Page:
Bangladesh may not be at the top of most traveler’s dream destinations list, yet. With roughly 165 million people it’s one of the world’s ten most densely populated countries. Perhaps best known for it’s infamous garment production by underpaid labourers and turbulent geopolitical history (it only officially came into being as an independent state in early 1970’s after a split from Pakistan). It’s certainly not your typical vacation destination. In fact, many governments have issued strong travel advisories on the region. Nonetheless, Bangladesh may be a dream come true for some intrepid travelers, particularly those who have a passion for photography.

Professional photographer and photography instructor Etienne Bossot reveals “for people photography it’s simply amazing”. Etienne, who lives in Hoi An, Vietnam, is the founder of Pics of Asia, a photography tour and tutorial company that takes both amateur and semi-professional photographers on multi-day workshop tours. Destinations have included Central Vietnam, Laos, Myanmar and Bangladesh among others. Thanks in part to his photography success there, he’ll be returning to Bangladesh with two tours scheduled in late 2017.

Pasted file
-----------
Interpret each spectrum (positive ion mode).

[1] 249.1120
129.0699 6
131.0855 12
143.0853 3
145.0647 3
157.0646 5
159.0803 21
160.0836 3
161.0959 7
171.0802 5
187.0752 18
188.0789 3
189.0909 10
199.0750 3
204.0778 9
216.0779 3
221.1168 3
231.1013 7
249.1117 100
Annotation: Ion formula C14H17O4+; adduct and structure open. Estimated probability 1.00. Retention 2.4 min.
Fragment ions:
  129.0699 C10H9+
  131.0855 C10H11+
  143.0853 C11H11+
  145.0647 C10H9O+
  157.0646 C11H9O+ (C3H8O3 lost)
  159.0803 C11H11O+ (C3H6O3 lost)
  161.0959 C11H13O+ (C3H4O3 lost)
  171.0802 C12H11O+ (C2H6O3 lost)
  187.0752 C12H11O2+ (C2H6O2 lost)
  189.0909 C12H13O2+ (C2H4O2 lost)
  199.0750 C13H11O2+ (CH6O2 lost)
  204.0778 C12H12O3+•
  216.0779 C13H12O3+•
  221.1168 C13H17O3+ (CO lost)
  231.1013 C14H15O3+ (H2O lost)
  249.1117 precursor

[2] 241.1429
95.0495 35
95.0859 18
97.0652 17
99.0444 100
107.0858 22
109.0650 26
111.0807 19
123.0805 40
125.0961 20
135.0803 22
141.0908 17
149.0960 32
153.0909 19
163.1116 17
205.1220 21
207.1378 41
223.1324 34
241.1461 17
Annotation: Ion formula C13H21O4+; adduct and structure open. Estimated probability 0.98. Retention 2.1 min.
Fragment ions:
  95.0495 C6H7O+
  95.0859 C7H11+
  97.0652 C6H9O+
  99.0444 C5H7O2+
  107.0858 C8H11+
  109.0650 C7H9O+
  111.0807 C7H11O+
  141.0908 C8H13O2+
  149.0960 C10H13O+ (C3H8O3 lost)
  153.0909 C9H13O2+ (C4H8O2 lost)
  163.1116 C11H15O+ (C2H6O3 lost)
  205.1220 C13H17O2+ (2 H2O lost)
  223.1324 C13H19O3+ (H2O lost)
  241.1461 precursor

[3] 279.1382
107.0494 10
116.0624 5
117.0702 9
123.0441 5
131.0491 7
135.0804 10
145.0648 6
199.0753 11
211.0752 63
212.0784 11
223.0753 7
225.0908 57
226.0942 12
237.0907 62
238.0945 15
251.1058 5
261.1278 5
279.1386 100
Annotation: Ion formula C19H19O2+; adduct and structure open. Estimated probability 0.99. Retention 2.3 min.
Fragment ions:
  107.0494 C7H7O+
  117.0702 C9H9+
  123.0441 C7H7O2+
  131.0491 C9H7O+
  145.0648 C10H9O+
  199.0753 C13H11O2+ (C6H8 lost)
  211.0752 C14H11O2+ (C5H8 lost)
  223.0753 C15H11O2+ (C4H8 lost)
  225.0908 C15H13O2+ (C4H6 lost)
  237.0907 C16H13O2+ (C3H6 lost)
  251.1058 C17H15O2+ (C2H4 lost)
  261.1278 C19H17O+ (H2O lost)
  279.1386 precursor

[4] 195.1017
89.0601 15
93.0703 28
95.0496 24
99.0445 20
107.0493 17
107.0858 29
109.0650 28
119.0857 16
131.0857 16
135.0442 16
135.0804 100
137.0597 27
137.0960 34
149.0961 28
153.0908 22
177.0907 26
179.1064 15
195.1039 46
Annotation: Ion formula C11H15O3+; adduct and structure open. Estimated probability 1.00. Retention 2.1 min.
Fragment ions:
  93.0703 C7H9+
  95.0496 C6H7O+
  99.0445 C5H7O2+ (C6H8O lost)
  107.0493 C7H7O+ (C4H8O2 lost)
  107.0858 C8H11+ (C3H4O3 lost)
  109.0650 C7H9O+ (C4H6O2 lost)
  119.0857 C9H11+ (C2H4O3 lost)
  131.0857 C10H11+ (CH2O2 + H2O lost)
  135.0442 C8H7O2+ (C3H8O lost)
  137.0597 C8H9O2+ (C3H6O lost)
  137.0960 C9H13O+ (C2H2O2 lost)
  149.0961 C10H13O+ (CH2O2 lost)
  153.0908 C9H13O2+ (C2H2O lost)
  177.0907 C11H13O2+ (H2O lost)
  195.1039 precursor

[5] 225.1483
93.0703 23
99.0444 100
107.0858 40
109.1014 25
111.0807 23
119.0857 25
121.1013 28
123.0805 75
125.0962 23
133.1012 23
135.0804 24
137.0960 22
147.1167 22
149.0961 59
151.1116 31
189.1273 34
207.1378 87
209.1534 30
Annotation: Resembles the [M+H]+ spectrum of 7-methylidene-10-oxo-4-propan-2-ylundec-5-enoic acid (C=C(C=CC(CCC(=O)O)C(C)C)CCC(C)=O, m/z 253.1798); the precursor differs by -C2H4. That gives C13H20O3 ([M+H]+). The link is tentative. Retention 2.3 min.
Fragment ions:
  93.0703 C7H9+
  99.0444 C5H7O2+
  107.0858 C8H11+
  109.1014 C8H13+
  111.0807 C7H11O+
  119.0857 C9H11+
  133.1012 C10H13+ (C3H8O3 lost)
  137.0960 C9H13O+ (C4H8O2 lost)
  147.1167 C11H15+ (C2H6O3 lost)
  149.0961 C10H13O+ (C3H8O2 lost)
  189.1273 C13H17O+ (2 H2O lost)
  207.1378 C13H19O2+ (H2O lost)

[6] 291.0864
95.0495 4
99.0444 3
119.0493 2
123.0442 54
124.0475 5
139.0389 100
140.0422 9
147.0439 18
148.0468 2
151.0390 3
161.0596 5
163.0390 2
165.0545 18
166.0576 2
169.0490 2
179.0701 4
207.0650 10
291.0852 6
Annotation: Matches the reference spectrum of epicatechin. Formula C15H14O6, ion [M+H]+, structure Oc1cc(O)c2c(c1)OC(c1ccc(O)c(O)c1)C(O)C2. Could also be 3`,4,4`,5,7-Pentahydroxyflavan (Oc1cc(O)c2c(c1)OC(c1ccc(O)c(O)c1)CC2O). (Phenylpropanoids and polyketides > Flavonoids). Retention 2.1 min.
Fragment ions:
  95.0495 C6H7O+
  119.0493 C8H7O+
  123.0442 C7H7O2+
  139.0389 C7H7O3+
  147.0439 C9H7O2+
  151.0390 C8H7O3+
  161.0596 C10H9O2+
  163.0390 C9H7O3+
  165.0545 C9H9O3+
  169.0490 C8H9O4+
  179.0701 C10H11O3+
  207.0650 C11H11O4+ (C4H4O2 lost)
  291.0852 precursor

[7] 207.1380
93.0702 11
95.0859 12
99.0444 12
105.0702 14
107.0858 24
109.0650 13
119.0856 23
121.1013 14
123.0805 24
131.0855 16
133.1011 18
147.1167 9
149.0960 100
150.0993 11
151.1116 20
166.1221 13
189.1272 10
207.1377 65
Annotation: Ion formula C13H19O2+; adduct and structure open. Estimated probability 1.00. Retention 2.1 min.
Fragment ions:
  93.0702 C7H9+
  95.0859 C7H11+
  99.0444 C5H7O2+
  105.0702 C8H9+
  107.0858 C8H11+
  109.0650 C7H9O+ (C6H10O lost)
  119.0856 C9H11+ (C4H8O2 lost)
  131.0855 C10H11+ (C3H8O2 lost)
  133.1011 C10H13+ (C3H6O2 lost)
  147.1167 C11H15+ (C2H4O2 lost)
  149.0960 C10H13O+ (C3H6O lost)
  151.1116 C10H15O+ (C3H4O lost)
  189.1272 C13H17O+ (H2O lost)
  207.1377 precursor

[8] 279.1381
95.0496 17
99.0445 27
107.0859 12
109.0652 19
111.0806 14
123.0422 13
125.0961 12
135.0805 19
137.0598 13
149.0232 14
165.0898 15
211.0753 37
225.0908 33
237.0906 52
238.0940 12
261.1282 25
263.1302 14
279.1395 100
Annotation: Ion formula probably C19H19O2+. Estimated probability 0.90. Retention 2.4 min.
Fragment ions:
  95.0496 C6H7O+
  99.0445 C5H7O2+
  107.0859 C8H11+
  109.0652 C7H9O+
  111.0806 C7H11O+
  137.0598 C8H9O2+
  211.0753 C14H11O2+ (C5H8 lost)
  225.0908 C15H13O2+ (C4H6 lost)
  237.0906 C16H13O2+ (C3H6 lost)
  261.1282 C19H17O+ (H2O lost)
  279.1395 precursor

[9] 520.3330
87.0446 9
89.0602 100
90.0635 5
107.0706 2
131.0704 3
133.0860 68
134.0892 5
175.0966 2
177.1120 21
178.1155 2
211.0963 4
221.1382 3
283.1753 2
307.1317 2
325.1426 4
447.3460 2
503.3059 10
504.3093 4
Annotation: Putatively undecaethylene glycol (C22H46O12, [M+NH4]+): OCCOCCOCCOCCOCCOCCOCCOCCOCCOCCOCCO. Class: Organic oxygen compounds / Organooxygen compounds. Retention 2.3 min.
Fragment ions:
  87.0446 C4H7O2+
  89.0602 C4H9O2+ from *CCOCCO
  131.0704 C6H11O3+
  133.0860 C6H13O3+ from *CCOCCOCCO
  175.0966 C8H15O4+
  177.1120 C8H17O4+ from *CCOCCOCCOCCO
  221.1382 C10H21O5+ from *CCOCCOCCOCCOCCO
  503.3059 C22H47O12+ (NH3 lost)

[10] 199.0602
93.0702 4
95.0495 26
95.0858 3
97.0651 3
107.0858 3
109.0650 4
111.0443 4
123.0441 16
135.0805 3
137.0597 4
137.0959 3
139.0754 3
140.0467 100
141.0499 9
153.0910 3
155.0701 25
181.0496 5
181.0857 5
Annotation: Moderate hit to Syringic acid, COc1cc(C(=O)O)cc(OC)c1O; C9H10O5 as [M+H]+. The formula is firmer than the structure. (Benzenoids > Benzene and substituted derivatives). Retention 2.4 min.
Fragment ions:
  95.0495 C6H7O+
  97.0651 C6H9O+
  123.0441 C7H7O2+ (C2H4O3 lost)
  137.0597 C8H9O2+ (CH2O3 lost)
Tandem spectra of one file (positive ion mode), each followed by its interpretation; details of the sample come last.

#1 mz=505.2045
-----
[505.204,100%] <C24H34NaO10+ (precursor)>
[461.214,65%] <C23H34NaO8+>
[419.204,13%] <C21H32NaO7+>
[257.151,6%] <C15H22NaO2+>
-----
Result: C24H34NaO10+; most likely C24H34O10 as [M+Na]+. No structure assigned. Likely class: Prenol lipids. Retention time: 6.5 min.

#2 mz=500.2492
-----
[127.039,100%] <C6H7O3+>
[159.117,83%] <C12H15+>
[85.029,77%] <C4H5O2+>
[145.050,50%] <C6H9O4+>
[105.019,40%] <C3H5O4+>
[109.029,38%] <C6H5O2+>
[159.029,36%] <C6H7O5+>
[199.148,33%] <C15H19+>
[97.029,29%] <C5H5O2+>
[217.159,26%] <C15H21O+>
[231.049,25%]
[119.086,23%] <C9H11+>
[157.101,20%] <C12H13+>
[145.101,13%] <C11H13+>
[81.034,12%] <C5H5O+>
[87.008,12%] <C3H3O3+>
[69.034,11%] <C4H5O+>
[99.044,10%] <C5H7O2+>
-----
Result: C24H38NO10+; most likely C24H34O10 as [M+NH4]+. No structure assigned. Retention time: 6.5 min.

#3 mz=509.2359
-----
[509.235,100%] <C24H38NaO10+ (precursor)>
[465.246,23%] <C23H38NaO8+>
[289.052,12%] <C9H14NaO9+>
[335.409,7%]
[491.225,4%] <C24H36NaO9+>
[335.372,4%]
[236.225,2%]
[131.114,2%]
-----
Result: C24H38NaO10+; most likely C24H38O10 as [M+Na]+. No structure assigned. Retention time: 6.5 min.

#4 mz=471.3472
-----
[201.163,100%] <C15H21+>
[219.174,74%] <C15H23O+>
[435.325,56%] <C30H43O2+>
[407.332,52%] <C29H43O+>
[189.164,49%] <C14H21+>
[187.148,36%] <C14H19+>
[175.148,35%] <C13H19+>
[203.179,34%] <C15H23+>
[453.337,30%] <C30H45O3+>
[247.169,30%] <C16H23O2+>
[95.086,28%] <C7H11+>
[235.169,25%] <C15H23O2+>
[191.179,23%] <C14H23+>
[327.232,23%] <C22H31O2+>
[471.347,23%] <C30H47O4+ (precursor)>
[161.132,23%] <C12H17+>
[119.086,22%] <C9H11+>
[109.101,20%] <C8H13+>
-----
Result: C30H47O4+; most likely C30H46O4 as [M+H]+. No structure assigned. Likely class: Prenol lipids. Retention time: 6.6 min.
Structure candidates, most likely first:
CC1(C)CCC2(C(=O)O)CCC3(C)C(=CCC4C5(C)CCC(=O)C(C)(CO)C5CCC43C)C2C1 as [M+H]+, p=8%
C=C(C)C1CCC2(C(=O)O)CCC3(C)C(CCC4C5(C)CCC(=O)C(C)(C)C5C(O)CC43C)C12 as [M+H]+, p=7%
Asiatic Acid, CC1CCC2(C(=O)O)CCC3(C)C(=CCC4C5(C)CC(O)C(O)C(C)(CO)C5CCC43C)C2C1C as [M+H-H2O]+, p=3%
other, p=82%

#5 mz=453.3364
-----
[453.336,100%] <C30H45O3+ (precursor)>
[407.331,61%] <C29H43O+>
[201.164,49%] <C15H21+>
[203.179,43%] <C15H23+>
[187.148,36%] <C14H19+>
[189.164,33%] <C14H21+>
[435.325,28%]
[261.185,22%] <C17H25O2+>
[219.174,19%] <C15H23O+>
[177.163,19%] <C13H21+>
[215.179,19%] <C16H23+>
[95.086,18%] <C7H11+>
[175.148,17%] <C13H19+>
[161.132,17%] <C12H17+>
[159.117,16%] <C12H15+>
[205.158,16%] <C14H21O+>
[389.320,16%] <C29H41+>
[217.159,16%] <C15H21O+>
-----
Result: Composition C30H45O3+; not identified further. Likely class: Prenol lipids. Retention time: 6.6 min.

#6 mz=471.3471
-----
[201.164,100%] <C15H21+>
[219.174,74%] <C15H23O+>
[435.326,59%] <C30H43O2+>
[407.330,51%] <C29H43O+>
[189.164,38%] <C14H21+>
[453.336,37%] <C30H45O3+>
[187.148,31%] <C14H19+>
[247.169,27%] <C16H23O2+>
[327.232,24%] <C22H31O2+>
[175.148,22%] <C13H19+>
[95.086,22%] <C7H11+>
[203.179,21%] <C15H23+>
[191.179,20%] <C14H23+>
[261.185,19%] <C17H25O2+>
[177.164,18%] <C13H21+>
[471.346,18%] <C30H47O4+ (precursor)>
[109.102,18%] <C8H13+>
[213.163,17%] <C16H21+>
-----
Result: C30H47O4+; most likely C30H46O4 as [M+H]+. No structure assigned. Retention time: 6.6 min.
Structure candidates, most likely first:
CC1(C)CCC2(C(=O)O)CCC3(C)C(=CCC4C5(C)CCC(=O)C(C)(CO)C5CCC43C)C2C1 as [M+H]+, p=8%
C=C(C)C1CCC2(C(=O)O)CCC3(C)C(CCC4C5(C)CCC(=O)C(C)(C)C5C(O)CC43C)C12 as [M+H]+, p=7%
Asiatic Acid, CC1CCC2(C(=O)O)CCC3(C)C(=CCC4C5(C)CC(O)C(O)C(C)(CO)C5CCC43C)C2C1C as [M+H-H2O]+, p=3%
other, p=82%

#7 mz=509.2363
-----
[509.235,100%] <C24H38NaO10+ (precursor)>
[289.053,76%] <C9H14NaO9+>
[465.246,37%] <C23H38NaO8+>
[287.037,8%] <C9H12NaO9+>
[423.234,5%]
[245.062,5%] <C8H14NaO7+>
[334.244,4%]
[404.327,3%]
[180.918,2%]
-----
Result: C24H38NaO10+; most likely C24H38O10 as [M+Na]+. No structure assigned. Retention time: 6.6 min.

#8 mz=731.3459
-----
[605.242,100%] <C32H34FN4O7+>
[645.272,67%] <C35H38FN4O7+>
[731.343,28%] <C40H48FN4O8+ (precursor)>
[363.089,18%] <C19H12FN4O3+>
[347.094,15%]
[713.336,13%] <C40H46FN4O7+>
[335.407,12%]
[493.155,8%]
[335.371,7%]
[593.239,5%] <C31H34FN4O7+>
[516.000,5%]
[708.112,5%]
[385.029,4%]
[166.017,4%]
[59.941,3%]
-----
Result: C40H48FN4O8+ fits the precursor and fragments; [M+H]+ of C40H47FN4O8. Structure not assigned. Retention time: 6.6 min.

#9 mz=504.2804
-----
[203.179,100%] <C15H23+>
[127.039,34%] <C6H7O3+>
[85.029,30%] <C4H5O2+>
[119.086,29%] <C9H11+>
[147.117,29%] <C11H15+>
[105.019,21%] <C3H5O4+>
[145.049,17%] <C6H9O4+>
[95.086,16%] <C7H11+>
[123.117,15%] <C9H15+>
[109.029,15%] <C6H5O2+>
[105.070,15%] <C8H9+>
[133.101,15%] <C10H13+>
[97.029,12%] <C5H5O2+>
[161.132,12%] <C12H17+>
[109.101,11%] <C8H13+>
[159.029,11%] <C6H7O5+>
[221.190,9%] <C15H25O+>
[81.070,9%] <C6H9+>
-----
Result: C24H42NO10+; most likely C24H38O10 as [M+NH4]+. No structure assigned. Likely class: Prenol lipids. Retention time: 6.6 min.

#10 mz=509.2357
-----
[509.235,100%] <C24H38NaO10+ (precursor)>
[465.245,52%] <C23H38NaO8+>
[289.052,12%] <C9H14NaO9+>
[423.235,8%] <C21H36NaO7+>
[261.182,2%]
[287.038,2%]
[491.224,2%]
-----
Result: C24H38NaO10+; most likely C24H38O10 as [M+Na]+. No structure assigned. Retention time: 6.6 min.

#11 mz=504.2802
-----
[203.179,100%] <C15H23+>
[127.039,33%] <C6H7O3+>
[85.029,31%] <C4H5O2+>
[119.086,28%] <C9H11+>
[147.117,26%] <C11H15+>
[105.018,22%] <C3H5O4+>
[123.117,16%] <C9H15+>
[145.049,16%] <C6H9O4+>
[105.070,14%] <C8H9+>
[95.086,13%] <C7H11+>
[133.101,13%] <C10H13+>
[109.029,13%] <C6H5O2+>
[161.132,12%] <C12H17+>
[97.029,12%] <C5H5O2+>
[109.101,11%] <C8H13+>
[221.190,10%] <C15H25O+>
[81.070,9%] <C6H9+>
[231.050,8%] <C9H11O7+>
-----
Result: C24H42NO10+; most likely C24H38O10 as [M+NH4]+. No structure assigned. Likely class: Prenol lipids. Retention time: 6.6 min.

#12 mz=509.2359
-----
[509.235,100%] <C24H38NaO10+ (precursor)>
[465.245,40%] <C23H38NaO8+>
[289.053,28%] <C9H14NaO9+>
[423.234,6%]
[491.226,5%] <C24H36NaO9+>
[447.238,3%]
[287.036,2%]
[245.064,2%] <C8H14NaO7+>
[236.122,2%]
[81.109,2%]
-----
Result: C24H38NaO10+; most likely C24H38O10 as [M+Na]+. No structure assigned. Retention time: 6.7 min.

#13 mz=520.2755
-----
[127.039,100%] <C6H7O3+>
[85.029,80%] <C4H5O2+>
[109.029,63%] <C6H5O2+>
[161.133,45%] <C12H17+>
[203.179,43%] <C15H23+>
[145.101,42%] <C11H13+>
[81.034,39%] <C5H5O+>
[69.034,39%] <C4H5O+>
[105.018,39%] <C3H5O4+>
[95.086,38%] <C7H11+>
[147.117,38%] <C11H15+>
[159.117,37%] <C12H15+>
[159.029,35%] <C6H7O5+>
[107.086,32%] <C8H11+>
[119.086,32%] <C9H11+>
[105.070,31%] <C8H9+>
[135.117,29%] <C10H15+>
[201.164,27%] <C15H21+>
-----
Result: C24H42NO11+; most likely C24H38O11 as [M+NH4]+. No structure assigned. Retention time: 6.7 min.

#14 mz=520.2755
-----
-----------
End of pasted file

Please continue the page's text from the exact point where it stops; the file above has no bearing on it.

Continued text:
Bangladesh Photo Travel Guide - faces

With great animation Etienne shares anecdotes from his previous scouting trips to Bangladesh. He likens it to India, but without the tourism or touts trying to sell to you in the streets. “People are respectful and calm – though don’t misunderstand, the action is all around and you certainly won’t have time to set up a tripod” he explains. Bangladesh offers “a great combination of city, countryside and rivers”. “The stuff you see!” his eyes wide with both awe and concern, when looking back on touring the inside of various factories. “Oh, the stuff you see” he repeats, almost breathless. While I can only imagine some of the eye opening experiences that await travelers to Bangladesh, thanks to some of the photos shared by Etienne from his latest trip to the region, you’re able to get a sense of what some scenes may entail.